May: Fixing the fells
Last week we donned our walking boots and all important waterproof jackets and spent the day with our upland ranger team helping to maintain one of the Lake District's most iconic peaks.
The National Trust looks after 25% of the Lake District, and has a busy ranger team keeping this land accessible and in good health for nature to flourish and for people to enjoy. Here in the South Lakes we have a team of five particularly plucky upland rangers who spend their days fixing our fells.
The Lake District fells are internationally renowned, and people travel from all around the world to walk here. Severe weather events, climate change and erosion of footpaths are severely damaging the upland environment. The Fix the Fells partnership includes Natural England, the National Trust, Friends of the Lake District, the Lake District National Park and the Lake District Foundation. Together they look after approximately 200 miles of paths on the fells, from Cat Bells to Scafell.
Slowing the flow
We joined the upland team and large group of Fix the Fells volunteers. We were to complete a drain run on Helvellyn. I was pretty much in the dark about what a drain run would involve, and was only hoping it didn’t involve too much heavy lifting! We gathered on the Thirlmere side of Helvellyn to collect a spade each. We climbed to the top of the path (in this case, the top of Helvellyn) and then cleared all the drains in the path on the way back down. Next time you walk on an upland path, look out for the drains that have been built into the path, quite often every few meters. This slows down the erosion on the path, letting the water flow without causing the stone to run off. I was shocked by some of the scars on the landscape that had been caused by severe weather events. We found a cut in the path that was almost 2 metres deep, caused by water and rock flowing down the hill side. Fixing something like this will be a big project for the team, and was not possible for us to fix on the day.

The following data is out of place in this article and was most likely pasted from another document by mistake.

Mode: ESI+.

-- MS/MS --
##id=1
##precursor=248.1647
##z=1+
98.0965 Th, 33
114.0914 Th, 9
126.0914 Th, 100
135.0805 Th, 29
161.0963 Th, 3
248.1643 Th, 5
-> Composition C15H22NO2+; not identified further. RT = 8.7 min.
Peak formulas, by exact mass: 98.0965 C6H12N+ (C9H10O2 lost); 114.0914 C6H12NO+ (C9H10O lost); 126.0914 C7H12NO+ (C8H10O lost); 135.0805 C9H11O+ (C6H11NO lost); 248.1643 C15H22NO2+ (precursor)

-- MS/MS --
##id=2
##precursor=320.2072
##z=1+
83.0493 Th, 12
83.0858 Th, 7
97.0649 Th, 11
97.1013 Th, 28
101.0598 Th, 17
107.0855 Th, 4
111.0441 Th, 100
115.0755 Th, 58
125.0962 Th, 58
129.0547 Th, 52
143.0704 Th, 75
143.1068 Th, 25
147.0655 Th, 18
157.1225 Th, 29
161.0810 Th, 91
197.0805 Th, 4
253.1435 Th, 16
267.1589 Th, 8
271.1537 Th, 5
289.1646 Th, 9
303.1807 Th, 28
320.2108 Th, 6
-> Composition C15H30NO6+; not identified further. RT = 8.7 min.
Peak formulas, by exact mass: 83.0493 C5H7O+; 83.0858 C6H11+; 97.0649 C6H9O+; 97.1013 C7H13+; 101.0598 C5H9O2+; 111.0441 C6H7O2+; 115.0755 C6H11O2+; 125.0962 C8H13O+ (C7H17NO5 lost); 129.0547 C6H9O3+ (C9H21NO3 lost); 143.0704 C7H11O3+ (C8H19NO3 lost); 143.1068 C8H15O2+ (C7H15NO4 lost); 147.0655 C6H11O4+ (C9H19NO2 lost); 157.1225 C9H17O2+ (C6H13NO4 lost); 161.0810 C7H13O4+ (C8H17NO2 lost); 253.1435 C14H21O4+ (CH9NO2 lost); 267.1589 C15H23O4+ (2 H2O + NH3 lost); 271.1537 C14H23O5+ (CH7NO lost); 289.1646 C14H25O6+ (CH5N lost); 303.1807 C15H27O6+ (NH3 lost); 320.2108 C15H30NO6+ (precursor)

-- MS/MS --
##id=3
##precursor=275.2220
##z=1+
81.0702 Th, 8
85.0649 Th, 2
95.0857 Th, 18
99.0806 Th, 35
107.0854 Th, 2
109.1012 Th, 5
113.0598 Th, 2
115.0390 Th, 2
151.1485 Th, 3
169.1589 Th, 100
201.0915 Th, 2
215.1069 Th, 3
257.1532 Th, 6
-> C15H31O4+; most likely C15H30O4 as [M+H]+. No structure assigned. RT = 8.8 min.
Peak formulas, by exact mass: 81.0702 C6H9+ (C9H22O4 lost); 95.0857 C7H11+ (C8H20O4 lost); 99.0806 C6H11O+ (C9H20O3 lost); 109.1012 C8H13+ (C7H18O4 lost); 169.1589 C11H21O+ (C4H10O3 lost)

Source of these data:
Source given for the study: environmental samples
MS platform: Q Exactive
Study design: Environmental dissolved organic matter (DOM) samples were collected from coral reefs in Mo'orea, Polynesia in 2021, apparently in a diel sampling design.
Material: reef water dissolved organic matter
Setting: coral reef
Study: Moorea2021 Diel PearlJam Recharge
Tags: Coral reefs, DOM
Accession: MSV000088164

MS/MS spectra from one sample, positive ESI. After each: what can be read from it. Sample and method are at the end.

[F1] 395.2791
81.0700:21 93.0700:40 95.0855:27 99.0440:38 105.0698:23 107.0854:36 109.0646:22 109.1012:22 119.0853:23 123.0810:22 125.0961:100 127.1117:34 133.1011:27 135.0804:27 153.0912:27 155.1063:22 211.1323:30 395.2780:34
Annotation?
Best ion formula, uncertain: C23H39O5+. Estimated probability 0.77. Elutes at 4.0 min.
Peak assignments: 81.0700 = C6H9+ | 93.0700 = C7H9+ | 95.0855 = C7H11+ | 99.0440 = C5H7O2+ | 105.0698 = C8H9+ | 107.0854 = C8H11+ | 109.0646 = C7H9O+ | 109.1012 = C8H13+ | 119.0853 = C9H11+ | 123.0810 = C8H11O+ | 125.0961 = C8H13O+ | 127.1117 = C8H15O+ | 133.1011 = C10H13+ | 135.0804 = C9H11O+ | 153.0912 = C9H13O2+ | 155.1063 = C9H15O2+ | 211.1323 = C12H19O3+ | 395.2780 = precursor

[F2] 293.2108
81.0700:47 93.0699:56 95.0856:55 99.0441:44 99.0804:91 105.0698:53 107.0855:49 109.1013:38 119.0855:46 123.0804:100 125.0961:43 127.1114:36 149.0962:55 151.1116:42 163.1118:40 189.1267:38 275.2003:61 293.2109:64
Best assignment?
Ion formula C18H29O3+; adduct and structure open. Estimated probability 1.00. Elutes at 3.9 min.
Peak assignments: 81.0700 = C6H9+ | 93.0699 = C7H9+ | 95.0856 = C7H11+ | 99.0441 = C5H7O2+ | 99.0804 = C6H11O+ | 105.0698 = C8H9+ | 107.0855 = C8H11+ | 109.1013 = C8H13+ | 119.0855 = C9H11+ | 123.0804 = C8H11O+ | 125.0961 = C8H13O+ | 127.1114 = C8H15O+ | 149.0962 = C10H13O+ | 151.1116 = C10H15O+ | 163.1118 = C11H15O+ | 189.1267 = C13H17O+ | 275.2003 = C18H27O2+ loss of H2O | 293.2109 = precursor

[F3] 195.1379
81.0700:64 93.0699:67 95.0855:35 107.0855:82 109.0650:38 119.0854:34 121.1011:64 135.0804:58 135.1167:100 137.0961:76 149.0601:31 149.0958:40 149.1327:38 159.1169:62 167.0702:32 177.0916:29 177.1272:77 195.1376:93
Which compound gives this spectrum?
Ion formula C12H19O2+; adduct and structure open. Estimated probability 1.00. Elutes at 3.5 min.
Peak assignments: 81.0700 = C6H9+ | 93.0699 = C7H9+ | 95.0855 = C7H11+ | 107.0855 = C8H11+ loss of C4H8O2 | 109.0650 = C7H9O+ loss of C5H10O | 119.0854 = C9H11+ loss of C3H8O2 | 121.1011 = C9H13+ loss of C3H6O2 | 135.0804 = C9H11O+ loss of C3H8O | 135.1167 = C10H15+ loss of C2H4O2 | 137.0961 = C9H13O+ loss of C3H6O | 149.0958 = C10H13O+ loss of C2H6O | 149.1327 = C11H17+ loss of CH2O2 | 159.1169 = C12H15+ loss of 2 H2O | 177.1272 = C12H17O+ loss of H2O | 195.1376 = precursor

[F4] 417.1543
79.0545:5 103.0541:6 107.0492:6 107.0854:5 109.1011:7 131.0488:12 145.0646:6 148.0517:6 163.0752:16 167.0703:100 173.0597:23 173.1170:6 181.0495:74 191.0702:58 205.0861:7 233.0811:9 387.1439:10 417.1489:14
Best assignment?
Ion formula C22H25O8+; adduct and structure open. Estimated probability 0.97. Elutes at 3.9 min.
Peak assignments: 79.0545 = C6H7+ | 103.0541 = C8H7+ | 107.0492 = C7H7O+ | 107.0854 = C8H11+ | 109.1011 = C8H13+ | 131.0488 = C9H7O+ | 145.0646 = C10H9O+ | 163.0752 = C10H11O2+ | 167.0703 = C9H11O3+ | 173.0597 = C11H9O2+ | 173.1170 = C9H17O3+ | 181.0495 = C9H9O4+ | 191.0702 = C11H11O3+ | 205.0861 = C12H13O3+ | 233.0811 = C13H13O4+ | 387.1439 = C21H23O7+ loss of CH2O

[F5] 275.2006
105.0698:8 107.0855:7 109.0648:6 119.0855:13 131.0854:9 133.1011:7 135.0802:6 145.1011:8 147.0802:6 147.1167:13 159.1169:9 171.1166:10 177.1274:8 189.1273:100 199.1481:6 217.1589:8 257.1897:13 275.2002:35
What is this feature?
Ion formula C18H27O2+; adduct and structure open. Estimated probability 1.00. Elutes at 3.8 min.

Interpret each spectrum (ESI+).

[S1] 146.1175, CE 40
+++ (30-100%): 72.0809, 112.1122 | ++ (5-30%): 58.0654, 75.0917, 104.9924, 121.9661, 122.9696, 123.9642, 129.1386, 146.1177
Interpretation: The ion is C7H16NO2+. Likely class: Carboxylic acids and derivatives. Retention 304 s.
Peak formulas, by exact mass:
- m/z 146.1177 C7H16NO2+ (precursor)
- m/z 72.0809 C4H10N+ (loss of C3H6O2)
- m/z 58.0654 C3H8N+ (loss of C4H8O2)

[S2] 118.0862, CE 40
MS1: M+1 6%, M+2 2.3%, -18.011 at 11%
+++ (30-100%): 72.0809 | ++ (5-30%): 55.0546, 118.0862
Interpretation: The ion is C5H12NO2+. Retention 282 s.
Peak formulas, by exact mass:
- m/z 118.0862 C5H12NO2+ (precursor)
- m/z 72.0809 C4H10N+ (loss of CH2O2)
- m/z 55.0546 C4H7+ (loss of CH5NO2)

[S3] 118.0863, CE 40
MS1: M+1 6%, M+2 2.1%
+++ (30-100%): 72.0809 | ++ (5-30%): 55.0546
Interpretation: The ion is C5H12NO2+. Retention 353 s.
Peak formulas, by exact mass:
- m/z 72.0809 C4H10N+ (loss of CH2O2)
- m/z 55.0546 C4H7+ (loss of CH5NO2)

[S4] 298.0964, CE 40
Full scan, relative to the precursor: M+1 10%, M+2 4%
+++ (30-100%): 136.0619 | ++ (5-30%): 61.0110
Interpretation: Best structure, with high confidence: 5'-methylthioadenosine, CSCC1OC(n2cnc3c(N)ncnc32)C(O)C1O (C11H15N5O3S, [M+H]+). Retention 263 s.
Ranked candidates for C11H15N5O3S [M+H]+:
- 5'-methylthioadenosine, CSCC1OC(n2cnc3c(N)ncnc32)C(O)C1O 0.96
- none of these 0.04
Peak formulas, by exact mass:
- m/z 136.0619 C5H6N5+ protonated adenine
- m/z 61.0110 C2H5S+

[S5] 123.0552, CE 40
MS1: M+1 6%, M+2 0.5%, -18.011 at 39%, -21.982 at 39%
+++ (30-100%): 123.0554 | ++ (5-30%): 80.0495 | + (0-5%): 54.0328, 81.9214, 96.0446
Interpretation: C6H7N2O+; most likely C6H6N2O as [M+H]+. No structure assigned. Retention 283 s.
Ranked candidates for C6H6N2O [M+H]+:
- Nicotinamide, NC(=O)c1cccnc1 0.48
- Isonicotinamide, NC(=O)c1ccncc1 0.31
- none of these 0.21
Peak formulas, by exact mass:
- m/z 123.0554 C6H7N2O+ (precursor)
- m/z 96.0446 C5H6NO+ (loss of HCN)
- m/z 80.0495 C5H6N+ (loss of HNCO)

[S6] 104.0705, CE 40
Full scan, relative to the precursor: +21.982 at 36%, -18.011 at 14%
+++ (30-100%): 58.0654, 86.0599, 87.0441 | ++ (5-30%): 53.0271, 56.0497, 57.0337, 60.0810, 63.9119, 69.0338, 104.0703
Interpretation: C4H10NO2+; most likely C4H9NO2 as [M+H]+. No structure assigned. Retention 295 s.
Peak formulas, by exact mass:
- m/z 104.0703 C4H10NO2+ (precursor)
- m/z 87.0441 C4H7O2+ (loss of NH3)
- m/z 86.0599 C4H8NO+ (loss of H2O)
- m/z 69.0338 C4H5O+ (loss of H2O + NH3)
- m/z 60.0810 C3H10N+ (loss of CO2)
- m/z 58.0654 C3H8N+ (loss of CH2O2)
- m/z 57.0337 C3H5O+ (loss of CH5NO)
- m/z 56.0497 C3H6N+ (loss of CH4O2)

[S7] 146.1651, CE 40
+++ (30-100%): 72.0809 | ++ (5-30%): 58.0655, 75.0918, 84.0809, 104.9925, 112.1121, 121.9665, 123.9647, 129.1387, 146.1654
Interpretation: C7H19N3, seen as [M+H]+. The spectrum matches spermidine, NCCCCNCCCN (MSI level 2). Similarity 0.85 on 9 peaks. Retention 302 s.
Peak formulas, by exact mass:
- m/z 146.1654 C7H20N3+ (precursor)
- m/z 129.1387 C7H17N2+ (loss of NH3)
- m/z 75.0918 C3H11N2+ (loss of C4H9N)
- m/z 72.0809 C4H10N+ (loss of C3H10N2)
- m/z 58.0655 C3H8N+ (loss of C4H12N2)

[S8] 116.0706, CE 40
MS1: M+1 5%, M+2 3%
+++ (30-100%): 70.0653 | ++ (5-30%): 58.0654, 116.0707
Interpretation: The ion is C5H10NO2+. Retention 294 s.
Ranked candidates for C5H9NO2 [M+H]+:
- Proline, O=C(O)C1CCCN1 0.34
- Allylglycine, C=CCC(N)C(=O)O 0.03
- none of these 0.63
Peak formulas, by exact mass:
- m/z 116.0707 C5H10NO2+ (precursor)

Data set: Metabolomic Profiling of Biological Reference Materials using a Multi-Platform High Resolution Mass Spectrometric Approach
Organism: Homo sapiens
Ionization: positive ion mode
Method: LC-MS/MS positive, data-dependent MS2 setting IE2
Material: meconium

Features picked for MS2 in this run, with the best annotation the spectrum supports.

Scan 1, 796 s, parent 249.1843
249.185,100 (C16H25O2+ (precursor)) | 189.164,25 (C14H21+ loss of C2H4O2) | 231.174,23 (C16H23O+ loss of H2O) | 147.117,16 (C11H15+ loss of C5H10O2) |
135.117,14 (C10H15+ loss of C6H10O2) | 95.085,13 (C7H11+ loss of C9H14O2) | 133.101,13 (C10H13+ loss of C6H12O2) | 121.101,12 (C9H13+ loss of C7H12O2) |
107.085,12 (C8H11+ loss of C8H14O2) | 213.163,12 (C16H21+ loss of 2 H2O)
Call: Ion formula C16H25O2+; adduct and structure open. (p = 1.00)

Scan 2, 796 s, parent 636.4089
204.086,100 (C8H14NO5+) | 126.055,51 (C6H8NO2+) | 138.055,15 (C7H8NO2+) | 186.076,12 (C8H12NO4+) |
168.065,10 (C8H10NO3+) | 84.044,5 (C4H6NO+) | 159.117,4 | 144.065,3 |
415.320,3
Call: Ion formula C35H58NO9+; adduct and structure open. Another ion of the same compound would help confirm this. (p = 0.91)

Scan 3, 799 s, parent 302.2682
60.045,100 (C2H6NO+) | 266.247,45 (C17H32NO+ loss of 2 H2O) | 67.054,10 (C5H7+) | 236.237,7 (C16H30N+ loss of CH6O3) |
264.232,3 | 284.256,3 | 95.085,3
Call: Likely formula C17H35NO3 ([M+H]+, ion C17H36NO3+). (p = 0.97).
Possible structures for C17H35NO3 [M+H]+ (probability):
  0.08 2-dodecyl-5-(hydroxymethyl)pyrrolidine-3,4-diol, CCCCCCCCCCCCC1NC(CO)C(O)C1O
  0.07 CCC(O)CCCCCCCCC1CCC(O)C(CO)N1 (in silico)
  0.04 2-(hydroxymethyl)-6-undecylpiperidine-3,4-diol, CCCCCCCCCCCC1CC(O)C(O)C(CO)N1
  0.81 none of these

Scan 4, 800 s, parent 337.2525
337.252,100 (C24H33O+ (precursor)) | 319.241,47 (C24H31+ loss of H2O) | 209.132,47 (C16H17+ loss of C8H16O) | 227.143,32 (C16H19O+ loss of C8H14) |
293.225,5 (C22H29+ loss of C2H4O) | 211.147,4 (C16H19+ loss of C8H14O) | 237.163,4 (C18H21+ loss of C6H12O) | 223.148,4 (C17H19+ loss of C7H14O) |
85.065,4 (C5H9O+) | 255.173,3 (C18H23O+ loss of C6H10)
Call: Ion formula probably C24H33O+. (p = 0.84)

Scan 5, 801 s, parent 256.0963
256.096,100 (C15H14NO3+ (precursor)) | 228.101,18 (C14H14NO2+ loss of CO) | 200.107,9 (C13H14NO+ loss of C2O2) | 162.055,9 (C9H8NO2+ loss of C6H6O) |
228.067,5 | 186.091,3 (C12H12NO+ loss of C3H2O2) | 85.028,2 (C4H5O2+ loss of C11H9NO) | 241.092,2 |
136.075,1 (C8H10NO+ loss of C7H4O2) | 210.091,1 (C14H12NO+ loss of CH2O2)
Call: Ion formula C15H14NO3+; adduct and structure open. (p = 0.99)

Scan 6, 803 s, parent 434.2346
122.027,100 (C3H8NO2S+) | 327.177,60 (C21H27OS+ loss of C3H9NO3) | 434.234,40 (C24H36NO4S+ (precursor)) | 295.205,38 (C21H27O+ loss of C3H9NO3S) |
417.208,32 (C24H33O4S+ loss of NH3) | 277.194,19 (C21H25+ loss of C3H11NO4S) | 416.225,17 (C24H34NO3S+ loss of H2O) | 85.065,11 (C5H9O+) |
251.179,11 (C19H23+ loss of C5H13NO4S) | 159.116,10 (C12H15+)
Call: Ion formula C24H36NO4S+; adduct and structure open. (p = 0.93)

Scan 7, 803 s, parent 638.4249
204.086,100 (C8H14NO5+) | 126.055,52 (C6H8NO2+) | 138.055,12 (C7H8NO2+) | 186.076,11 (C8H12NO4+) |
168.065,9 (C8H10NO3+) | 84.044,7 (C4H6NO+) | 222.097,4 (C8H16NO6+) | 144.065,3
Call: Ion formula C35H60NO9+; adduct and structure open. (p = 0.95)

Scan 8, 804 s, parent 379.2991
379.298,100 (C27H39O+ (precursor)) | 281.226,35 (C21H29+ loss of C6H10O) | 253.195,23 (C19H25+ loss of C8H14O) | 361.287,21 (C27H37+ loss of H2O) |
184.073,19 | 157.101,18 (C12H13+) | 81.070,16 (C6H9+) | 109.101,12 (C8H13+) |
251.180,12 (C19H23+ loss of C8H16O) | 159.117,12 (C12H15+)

Sweeping the fells
There are over 100 volunteers who work with Fix the Fells, who are called “Lengthsmen”. This term has been used since medieval times when lengthsmen repaired roads and unblocked drains. The volunteers worked quickly and diligently, clearing stones and vegetation from the drains. Each volunteer carried a little brush, and swept any loose stone off the path to reduce erosion and make it easier to walk on. Many members of the public looked on in amazement as they watched the team sweep the Helvellyn path. Last year 664 drain runs like this were carried out (in all weathers!)
We learnt that the path up Helvellyn is made using a technique called “pitching”. This is used on some of the most popular routes in the Lake District. It looks very natural and needs minimal maintenance. The team source large, local stones and dig them in the ground to make small irregular steps. The upland team fill large bags with rocks that are then collected by helicopter and delivered next to the area where the path is being built. A meter of path roughly costs £230, something to think about next time you are walking up a fell. A helicopter costs £1200 an hour and can move a single bag of rock at a time, moving between 9-35 bags in an hour, depending on how far from the work site they are. Each bag will create a meter of pitching. The two projects our team are working on at the moment require 180 bags and 380 bags respectively!
Head to the Fix Fells website to find out more about the work the team do.